SAN DIEGO, Calif. — As the economy and job market rebound, many college students don't feel they are bouncing back as quickly.
“A lot of my peers, I've heard, are worried about the future," said Marisa Krauter, a psychology student at San Diego State University (SDSU). "What the world is going to look like in a couple of months or a couple of years."
Witnessing a mental health crisis unfold during the pandemic, Krauter got a real-world lesson in her field. She also saw an accelerated push to stop the sigma.
“It was really cool to have this focus, academically, on mental health. And then seeing this huge thing happen in the world, and how that has affected everyone," said Krauter. "And then seeing everyone, all of a sudden, take notice of the importance of mental health."
An advanced peer educator for Counseling and Psychology Services at SDSU, Krauter accompanies the school's newest therapy dog on campus. Adopted during the pandemic, Luna provides emotional support to students and staff.
“There are some real concrete ways that Luna benefits students," said Jennifer Rikard, director of Counseling and Psychology Services. "One could be a decrease in blood pressure, [an] increase in oxytocin, which is the feel-good hormone."
Rikard says having two therapy dogs on campus helps de-stigmatize seeking mental health support.
“We have data to show that we have a lot of death of loved ones that students, and of course faculty and staff, have experienced. So there's a lot of grieving," Rikard said.
Her team works closely with SDSU's Economic Crisis Response Team (ECRT), which aims to bridge the gap in resources for students experiencing immediate food, housing, or unforeseen financial crises that impact student success.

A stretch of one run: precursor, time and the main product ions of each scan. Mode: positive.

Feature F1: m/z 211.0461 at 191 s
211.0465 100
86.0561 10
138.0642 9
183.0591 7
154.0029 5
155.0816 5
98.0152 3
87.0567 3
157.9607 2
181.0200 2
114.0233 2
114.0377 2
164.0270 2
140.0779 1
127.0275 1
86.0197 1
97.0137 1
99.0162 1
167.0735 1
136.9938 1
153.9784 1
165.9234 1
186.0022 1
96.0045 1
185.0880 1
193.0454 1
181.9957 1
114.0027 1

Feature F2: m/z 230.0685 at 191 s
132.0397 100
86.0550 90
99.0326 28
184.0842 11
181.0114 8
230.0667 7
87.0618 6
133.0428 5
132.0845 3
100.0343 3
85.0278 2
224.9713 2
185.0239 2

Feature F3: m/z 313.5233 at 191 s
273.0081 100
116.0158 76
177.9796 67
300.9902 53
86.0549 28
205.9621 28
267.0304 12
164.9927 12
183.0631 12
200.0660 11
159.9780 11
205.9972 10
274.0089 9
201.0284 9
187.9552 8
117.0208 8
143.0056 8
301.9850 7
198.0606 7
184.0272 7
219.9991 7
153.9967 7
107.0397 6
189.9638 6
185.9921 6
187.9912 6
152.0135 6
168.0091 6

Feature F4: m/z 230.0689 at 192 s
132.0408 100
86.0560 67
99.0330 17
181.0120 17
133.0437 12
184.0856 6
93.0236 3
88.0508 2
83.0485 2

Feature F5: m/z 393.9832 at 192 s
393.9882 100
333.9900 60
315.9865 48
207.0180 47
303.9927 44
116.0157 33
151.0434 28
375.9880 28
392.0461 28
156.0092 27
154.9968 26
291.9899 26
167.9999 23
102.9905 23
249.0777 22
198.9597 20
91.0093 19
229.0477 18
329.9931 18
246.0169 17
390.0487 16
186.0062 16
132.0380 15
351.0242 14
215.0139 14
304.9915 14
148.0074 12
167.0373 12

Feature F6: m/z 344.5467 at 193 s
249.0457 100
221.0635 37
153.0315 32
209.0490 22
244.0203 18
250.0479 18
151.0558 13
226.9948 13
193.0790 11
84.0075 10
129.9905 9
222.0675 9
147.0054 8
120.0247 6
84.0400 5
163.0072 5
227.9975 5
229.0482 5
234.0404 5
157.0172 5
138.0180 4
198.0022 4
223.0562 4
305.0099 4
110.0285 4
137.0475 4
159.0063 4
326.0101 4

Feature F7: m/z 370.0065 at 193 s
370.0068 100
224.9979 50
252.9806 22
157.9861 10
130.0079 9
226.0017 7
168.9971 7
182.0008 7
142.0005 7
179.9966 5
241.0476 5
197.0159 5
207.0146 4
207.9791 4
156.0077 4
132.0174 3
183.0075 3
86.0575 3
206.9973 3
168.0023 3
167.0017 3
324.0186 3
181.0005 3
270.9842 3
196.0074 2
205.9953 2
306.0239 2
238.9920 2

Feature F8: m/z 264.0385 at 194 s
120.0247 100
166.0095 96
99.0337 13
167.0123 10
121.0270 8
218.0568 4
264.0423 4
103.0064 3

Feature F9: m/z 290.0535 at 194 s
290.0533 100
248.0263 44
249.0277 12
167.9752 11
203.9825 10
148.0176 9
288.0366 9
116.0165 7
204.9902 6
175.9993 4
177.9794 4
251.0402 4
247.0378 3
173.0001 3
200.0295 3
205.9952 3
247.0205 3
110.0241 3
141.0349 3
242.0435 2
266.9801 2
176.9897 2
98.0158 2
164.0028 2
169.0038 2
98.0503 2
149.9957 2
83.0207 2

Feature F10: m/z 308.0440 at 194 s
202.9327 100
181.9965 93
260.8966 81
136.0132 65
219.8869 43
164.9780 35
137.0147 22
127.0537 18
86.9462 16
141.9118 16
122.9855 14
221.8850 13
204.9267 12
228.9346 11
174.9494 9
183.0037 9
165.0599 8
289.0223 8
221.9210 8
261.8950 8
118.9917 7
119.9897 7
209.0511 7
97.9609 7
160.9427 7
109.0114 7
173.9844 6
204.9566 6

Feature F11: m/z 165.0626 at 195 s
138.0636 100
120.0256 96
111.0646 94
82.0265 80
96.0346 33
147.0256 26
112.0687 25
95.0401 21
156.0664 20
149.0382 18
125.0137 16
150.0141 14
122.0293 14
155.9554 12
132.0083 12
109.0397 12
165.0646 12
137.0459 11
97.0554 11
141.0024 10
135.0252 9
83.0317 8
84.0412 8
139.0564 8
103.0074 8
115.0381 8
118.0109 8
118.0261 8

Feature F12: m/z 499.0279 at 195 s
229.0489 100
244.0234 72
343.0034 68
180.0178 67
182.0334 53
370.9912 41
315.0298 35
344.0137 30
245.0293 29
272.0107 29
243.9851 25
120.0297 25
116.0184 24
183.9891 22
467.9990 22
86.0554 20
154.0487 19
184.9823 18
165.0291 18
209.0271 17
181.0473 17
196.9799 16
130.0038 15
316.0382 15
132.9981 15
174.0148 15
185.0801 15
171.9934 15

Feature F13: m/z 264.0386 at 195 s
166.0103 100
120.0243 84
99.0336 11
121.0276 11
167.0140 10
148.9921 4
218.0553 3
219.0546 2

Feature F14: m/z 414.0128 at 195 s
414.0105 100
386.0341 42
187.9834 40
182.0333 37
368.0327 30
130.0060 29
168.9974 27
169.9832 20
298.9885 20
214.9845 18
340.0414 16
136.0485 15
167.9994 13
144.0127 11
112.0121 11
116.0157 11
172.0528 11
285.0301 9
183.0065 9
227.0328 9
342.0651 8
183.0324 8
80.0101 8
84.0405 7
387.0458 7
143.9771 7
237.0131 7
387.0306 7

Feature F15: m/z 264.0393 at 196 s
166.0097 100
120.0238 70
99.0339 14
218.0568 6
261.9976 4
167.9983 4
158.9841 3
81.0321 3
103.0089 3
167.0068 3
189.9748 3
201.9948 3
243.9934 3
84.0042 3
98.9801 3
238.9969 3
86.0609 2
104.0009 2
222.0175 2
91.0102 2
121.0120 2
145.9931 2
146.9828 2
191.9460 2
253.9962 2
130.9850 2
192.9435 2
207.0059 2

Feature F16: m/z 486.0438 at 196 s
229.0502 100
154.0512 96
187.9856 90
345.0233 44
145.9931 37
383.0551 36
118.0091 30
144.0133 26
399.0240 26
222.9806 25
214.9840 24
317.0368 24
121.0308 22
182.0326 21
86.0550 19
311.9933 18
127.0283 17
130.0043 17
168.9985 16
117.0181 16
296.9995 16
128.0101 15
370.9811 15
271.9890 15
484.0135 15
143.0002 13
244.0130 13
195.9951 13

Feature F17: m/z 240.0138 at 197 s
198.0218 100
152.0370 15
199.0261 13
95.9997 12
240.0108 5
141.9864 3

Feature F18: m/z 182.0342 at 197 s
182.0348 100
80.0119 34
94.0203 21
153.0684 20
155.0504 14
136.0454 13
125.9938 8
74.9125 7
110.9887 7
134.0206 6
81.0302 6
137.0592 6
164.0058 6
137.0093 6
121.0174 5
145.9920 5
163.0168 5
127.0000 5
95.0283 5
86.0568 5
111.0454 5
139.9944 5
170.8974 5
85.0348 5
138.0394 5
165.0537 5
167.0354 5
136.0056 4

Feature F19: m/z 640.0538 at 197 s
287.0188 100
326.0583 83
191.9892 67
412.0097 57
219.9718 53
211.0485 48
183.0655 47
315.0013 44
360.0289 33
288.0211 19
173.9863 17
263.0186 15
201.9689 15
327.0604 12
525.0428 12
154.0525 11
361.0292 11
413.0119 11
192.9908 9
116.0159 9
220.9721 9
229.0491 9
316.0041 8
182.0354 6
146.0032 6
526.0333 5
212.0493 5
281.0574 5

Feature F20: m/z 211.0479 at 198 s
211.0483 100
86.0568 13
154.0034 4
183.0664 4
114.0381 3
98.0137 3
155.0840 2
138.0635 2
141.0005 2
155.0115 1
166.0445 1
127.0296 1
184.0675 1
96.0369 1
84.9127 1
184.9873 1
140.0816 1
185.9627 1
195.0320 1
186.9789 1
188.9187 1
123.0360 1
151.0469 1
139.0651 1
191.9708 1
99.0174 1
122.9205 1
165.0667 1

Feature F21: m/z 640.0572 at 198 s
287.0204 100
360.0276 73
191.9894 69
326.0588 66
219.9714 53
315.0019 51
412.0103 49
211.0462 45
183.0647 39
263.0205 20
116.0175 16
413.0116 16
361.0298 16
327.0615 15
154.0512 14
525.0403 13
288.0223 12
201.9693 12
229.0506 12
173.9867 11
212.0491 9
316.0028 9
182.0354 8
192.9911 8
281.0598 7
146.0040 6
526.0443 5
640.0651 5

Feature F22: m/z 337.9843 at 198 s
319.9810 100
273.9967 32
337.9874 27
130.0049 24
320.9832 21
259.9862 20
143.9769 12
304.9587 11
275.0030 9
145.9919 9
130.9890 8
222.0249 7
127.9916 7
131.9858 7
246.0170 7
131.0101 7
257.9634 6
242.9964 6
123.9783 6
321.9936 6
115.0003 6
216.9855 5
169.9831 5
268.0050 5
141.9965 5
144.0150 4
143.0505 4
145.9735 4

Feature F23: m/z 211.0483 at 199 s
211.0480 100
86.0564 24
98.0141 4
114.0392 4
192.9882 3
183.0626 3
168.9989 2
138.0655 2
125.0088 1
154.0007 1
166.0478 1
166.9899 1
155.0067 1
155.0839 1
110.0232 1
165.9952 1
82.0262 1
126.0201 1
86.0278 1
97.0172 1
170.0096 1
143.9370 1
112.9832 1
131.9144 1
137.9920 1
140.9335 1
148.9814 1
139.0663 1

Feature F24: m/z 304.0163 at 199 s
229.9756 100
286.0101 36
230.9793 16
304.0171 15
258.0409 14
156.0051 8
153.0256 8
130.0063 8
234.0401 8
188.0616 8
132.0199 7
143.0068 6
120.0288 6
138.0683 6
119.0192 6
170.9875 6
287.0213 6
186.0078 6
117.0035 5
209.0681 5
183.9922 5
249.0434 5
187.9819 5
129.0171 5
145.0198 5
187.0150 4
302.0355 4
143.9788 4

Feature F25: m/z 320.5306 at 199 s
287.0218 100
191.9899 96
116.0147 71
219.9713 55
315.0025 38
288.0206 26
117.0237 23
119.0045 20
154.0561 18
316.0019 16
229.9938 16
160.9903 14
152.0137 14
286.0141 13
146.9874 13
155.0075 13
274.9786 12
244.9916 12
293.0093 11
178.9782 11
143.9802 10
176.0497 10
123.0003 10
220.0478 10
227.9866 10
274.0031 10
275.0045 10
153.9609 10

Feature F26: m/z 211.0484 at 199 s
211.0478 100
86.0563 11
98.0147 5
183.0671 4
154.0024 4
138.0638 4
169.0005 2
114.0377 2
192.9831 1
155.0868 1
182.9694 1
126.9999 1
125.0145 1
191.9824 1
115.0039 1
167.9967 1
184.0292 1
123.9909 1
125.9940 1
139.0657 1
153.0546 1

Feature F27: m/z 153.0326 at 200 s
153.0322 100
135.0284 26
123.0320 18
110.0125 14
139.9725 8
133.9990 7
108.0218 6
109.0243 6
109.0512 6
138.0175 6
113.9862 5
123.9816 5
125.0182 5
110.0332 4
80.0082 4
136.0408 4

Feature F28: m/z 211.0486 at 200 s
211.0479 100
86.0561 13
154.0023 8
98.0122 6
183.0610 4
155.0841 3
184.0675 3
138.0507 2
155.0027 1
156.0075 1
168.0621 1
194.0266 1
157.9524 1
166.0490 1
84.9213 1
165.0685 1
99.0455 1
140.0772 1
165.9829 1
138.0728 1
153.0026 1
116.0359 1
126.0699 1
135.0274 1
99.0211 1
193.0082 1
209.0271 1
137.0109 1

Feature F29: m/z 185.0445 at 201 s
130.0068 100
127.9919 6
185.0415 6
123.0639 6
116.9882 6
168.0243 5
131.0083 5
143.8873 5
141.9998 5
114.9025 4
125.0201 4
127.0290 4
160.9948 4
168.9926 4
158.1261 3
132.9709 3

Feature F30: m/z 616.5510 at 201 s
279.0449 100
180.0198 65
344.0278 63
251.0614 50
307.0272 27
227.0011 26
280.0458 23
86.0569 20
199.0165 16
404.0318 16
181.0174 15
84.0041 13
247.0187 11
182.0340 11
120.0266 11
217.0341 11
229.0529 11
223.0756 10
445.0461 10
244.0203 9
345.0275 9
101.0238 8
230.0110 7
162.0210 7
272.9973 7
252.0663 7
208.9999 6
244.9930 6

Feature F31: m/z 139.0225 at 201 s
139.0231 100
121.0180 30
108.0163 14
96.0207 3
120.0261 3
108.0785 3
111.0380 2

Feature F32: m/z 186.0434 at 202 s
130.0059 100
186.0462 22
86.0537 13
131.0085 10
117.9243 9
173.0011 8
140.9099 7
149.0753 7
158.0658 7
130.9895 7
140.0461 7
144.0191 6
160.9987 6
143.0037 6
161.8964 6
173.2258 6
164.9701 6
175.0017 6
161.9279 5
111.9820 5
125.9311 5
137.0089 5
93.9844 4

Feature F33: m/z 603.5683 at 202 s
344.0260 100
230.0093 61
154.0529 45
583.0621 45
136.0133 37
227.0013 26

"Because we have the Economic Crisis Response Team, and all the resources that come with that, it feels a lot more manageable on the mental health side because we can provide these wraparound services for students in need," Rikard said.
Expanding ECRT services online during the pandemic, the campus saw a 75 percent increase in students seeking support. University officials say the virtual format has helped eliminate barriers to care and reach more students in need.
“A lot of our students are experiencing crises related to basic needs, whether that be food insecurity or housing insecurity," said Rikard.
“As you can imagine, if there's not food, there's not much room for addressing lifelong goals or even studying," said Rikard.
Colleges across the country are offering students grant money to address childcare, meal assistance, technology, and transportation. More than 400 campuses are adopting student navigator networks, a national initiative aimed at reducing the stigma often associated with seeking basic needs assistance.
In addition to offering support groups ranging from grief to body image, SDSU is training faculty and staff on how to support students in distress.
“Using technology, using social media platforms— and really trying to stay very relevant to students," said Rikard. “It’s never been a better time, resource-wise, to support students in a great way.”